Boomshakalaka is right, as the classic arcade basketball game NBA Jam is back with gusto on both the iPhone and iPad devices. Developed by Electronic Arts, this remake of the original Midway title from 1993 has not disappointed. In fact, the game has found itself for awhile at #1 on the top paid iPhone apps list. It’s now #6 on its top grossing chart.
An extraordinarily over-the-top basketball game, the remake is brought to iOS courtesy of EA Sports, and for the most part translates well onto the device. At $4.99 for iPhone and $9.99 for the HD iPad version, the title brings all the nostalgia that players will remember from the original along with the upgraded NBA players and visuals they should expect. That said, not all of the controls translate perfectly to iPhone or iPads as many of the more advanced movements are controlled in awkward ways such as shaking the device.
For anyone unfamiliar with the original NBA Jam, this new version does justice to its predecessor. Players play four, few minute quarters of basketball in a two-versus-two game using the actual players from the various NBA teams. The player only controls one directly (in terms of their movement) but can also prompt their teammate to pass or ally-oop at any time. Also, as part of the artistic style, each character tends to have a slightly oversized head which is actually a photograph of the player themselves. It sounds weird, but it’s all part of the ridiculous style the game has.
The style is shown best in its play. Steering with virtual controls, players tap context-sensitive buttons in order to shoot, shove (yes, shove, realism is more or less out the window), run, dunk, and so on. It’s the last that is most important, and likely what veteran players will remember most. Each dunk is performed by tapping the shoot button while on the move, and each one is increasingly more over-the-top from the last. From spins, to shattered backboards, to 10 foot leaps, each dunk is completely unrealistic and wonderfully gratifying because of it.
Part of the reason is because EA got their hands on the original NBA Jam play-by-play announcer, Tim Kitzrow, to work on this new version. As such, all the color commentary, analogies, and “boomshakalakas” are back in force. Aside from these, players will likely remember one other very important aspect of the game: Fire.
Yes, players can still “be on fire” in NBA Jam. What this means is that should a character score three shots in a row without the other team scoring, the ball will ignite whenever they are holding it. This power-up equates to special privileges (such as the allowance of goaltending), increased shot accuracy, shot distance and so on.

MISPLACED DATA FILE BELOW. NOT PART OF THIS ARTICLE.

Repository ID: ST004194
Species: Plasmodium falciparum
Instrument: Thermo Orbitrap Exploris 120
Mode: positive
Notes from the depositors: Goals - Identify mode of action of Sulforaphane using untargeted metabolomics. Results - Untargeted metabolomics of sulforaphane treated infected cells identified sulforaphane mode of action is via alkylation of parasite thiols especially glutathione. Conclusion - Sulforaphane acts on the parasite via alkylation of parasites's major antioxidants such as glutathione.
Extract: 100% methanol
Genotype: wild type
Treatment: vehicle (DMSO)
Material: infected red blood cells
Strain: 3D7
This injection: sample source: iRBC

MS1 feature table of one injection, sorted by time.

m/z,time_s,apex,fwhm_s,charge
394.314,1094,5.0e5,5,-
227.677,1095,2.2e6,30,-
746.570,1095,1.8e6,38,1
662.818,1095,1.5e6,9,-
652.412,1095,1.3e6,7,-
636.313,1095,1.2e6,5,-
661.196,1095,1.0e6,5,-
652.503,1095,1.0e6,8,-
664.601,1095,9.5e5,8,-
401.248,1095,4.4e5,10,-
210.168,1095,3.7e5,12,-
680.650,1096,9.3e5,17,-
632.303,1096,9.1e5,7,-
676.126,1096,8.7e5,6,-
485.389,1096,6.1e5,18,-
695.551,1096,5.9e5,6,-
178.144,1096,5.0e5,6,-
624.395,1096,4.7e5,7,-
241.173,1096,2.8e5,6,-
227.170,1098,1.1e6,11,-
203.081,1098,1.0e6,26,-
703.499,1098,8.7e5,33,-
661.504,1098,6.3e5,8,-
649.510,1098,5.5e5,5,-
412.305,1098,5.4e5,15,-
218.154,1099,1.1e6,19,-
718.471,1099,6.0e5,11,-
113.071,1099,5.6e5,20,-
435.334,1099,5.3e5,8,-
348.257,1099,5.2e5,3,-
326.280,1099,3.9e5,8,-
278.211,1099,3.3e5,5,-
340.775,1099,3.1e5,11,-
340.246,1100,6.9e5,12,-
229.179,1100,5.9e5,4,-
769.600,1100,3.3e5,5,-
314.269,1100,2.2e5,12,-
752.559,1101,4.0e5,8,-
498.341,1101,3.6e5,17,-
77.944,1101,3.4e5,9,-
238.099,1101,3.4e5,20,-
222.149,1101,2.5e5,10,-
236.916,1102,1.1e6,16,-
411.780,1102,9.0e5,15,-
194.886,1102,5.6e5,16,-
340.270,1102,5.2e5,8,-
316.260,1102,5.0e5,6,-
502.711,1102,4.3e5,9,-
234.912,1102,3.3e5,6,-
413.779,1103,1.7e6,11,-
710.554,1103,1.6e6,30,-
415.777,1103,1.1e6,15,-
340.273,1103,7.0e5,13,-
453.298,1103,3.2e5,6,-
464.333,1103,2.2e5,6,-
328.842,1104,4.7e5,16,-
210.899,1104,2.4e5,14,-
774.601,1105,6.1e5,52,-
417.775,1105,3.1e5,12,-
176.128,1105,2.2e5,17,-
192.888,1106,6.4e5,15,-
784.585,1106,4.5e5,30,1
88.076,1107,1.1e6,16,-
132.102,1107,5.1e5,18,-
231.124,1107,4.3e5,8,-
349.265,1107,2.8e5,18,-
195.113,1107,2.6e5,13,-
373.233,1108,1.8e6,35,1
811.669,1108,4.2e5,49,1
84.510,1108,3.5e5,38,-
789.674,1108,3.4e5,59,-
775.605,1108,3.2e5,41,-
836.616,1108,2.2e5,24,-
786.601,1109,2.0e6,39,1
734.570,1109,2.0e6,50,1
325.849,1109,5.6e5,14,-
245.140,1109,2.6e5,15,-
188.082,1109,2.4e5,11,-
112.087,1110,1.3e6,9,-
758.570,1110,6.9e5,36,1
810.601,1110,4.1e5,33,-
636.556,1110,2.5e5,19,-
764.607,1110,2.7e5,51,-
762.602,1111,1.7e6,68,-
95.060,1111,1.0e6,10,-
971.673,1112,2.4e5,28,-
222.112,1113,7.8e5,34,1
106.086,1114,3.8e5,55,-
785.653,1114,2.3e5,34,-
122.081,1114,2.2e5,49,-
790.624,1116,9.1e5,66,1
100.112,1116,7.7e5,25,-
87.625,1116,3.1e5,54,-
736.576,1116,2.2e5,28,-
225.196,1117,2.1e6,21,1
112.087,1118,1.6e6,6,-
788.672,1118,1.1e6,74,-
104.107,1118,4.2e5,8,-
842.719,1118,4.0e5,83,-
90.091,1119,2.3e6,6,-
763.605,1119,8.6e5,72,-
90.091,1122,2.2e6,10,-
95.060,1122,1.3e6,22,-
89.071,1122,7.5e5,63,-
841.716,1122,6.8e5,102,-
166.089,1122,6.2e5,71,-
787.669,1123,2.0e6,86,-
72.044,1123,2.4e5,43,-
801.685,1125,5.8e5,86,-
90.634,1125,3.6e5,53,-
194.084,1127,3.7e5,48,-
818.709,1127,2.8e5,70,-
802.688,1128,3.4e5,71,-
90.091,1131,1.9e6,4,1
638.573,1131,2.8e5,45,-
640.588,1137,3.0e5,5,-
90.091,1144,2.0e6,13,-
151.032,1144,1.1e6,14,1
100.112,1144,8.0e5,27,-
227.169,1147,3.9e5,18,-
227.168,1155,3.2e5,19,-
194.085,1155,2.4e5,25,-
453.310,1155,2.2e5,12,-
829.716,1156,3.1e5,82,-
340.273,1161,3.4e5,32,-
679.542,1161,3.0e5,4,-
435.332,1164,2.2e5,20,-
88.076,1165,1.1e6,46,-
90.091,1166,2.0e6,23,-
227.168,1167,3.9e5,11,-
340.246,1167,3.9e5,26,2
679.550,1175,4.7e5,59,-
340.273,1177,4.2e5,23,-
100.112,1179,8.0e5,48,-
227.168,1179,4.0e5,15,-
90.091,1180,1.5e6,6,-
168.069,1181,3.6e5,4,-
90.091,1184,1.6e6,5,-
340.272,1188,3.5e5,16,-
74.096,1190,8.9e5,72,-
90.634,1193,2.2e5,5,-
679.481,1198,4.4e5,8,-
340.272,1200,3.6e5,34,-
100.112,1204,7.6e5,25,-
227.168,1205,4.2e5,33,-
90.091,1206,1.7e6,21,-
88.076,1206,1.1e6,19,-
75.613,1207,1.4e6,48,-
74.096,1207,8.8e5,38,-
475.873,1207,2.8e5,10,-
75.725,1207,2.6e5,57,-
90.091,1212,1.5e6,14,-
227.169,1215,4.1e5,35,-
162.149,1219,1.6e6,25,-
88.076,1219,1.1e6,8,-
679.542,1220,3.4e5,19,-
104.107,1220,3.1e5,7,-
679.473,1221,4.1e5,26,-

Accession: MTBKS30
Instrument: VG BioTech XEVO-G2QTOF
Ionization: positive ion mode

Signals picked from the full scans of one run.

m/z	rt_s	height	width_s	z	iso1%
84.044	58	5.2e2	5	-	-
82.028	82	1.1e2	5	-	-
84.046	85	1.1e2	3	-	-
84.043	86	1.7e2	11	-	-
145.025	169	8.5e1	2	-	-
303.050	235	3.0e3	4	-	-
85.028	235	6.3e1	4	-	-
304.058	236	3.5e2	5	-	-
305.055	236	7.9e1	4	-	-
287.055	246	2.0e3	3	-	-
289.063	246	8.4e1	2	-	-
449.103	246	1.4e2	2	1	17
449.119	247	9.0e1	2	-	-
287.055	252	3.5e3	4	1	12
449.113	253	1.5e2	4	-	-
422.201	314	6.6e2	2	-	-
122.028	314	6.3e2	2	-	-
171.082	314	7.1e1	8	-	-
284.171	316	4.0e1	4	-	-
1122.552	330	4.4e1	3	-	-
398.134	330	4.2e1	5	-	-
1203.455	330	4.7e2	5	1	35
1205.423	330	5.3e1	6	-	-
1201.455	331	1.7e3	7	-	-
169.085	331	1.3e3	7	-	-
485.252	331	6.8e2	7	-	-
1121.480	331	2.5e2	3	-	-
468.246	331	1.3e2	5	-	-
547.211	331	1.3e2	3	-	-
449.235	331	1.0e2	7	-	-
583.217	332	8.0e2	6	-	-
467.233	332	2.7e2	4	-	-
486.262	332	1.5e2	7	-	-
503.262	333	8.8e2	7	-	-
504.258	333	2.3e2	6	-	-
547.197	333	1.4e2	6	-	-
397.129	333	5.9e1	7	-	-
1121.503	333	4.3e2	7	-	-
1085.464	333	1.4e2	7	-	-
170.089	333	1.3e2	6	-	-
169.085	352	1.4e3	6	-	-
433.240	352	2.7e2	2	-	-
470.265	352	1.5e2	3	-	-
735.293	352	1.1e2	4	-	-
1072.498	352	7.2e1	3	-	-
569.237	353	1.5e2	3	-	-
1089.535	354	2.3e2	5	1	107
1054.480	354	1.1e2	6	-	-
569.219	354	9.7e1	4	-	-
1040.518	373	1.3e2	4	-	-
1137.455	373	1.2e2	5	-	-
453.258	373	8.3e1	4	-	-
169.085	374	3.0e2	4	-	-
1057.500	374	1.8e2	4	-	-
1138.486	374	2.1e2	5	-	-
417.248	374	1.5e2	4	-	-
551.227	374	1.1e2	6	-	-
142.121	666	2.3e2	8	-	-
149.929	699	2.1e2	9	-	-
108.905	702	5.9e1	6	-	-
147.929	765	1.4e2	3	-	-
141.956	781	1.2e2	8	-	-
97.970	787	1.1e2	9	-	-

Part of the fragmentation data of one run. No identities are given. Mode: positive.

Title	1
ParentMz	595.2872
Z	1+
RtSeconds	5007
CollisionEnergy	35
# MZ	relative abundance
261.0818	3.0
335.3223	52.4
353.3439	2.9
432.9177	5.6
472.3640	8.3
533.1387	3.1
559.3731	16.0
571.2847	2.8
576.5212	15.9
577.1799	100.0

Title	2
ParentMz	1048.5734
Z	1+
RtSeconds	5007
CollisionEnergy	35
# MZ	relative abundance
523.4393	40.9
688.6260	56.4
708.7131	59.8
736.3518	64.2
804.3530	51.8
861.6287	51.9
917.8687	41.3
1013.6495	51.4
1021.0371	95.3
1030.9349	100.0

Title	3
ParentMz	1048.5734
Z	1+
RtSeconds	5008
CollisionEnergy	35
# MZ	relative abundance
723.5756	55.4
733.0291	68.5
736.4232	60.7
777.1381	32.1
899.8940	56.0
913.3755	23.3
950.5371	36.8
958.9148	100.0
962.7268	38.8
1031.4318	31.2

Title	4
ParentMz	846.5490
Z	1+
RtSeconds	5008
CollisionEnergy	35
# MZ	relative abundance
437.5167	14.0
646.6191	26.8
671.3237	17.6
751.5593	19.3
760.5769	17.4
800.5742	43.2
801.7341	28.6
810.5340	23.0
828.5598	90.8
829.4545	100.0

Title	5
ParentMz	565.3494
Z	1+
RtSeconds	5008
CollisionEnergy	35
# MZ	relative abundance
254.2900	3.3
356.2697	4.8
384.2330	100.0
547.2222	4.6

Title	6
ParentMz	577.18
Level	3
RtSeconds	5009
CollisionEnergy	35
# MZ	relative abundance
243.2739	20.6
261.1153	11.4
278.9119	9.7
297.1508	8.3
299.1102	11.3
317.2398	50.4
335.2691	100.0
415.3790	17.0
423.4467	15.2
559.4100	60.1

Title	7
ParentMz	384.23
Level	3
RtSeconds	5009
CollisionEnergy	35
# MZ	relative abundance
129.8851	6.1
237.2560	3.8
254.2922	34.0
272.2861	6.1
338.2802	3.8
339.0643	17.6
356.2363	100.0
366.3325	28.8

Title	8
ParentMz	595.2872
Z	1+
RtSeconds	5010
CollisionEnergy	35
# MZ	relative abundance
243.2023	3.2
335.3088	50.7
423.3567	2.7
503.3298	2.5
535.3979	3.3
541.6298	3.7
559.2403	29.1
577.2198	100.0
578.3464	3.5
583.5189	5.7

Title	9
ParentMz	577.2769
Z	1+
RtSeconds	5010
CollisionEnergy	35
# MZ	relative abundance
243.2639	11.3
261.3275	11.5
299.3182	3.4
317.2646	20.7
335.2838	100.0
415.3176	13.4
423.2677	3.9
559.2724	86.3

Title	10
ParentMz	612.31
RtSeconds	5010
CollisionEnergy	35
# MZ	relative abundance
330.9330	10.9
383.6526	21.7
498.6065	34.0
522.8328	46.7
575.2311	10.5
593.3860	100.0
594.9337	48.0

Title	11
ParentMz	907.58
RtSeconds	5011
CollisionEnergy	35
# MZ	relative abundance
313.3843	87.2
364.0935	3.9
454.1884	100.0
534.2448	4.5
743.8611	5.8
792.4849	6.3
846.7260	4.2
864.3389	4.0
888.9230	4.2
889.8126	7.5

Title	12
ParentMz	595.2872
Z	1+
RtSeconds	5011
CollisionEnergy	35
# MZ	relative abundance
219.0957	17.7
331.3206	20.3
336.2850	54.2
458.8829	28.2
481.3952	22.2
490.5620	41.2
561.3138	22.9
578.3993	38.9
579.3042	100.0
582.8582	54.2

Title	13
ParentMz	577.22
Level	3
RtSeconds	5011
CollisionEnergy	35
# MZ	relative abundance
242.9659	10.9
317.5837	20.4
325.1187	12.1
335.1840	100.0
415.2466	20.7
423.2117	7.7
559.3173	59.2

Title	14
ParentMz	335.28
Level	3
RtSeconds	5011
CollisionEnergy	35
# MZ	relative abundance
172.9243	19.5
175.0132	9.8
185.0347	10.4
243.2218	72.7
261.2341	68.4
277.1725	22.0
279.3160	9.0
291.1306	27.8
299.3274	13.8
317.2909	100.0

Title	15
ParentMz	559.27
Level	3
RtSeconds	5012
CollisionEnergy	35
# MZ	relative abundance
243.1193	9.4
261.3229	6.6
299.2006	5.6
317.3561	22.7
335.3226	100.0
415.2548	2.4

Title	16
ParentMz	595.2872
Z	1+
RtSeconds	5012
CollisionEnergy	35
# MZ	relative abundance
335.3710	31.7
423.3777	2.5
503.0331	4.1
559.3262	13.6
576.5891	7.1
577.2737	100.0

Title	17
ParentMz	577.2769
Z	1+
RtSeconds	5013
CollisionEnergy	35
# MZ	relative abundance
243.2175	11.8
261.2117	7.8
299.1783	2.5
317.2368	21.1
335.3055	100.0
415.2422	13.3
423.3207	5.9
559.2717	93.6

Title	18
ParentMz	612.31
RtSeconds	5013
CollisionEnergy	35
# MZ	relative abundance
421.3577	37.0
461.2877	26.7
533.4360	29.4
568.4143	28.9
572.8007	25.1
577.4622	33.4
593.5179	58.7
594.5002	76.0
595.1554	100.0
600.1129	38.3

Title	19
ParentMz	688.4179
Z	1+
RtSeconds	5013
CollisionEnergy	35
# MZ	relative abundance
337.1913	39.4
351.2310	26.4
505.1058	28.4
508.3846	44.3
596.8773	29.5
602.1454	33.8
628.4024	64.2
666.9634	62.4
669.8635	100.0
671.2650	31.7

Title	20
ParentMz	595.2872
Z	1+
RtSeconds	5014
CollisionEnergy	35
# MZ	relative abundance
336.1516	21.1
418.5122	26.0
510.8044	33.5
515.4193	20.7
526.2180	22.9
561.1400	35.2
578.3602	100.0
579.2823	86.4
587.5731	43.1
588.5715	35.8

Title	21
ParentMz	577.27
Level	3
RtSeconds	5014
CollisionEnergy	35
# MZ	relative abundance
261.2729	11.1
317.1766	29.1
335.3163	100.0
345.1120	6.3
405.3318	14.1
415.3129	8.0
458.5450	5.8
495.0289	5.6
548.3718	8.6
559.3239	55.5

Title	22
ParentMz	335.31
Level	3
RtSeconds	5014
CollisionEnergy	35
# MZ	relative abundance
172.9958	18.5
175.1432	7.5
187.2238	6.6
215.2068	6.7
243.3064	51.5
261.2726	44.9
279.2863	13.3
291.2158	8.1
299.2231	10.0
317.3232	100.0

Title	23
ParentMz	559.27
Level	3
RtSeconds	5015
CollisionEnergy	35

Since this is a remake of an old game, it would be a shame if there weren’t at least a few new extras, and this hasn’t been overlooked. Players are actually able to unlock a number of special characters (e.g. “NBA Legends” such as Magic Johnson or Larry Bird), “privileges” such as “big head mode,” or special basketballs, in an achievement-style fashion. In addition to this, many players from the various NBA teams cannot be used right from the get go. Expectantly, these must also be unlocked, and such is prudent as each player comes with their own set of stats such as blocking, stealing, passing, etc. Like most games, the initial characters users will team up with tend to have lower statistics.
Beyond unlocking challenges, players can also participate in the classic “Campaign” mode in which players will attempt to beat every other NBA team, and may also have to play against some of the previously noted “legendary” players. In addition to this, the game supports local multiplayer via both WiFi and Bluetooth with up to four users involved.
As fun as all of this is, there are a few minor complaints to be had, but nothing that is going to detract from the rest of the experience. The only one that really stands out is that players are able to perform cross-over or spin dribbling maneuvers in order to get around defenders, but the means of doing so is by shaking the iDevice. This is in the default “arcade” controls mode where everything is a context sensitive button press and this mechanic just feels awkward and forced. It just doesn’t fit with the flow and ease of every other control. Now, in the other control scheme, — which is “gesture” control — such movements can be controlled by swipes; but then again, so are many of the other controls. For old NBA Jam players (which is going to be a large portion of this game’s player base), this is going to feel extremely clunky and will take getting used to.
Even with the minor negative nuances, NBA Jam is a fantastic addition to and iOS collection of games. Between the commentary, absurd dunks, and relatively simple controls, the title is extraordinarily easy to pick up, yet is one that can hold a great deal of challenge in the long haul. Well polished, the app strikes a strong balance between nostalgia and more modern play and control schemes with only a few trivial issues to deal with. In the end, if users are looking for a quality game that shirks off realism, or just a trip down memory lane, NBA Jam is a game worth checking out. If you are unsure, the game also has an iPhone lite version.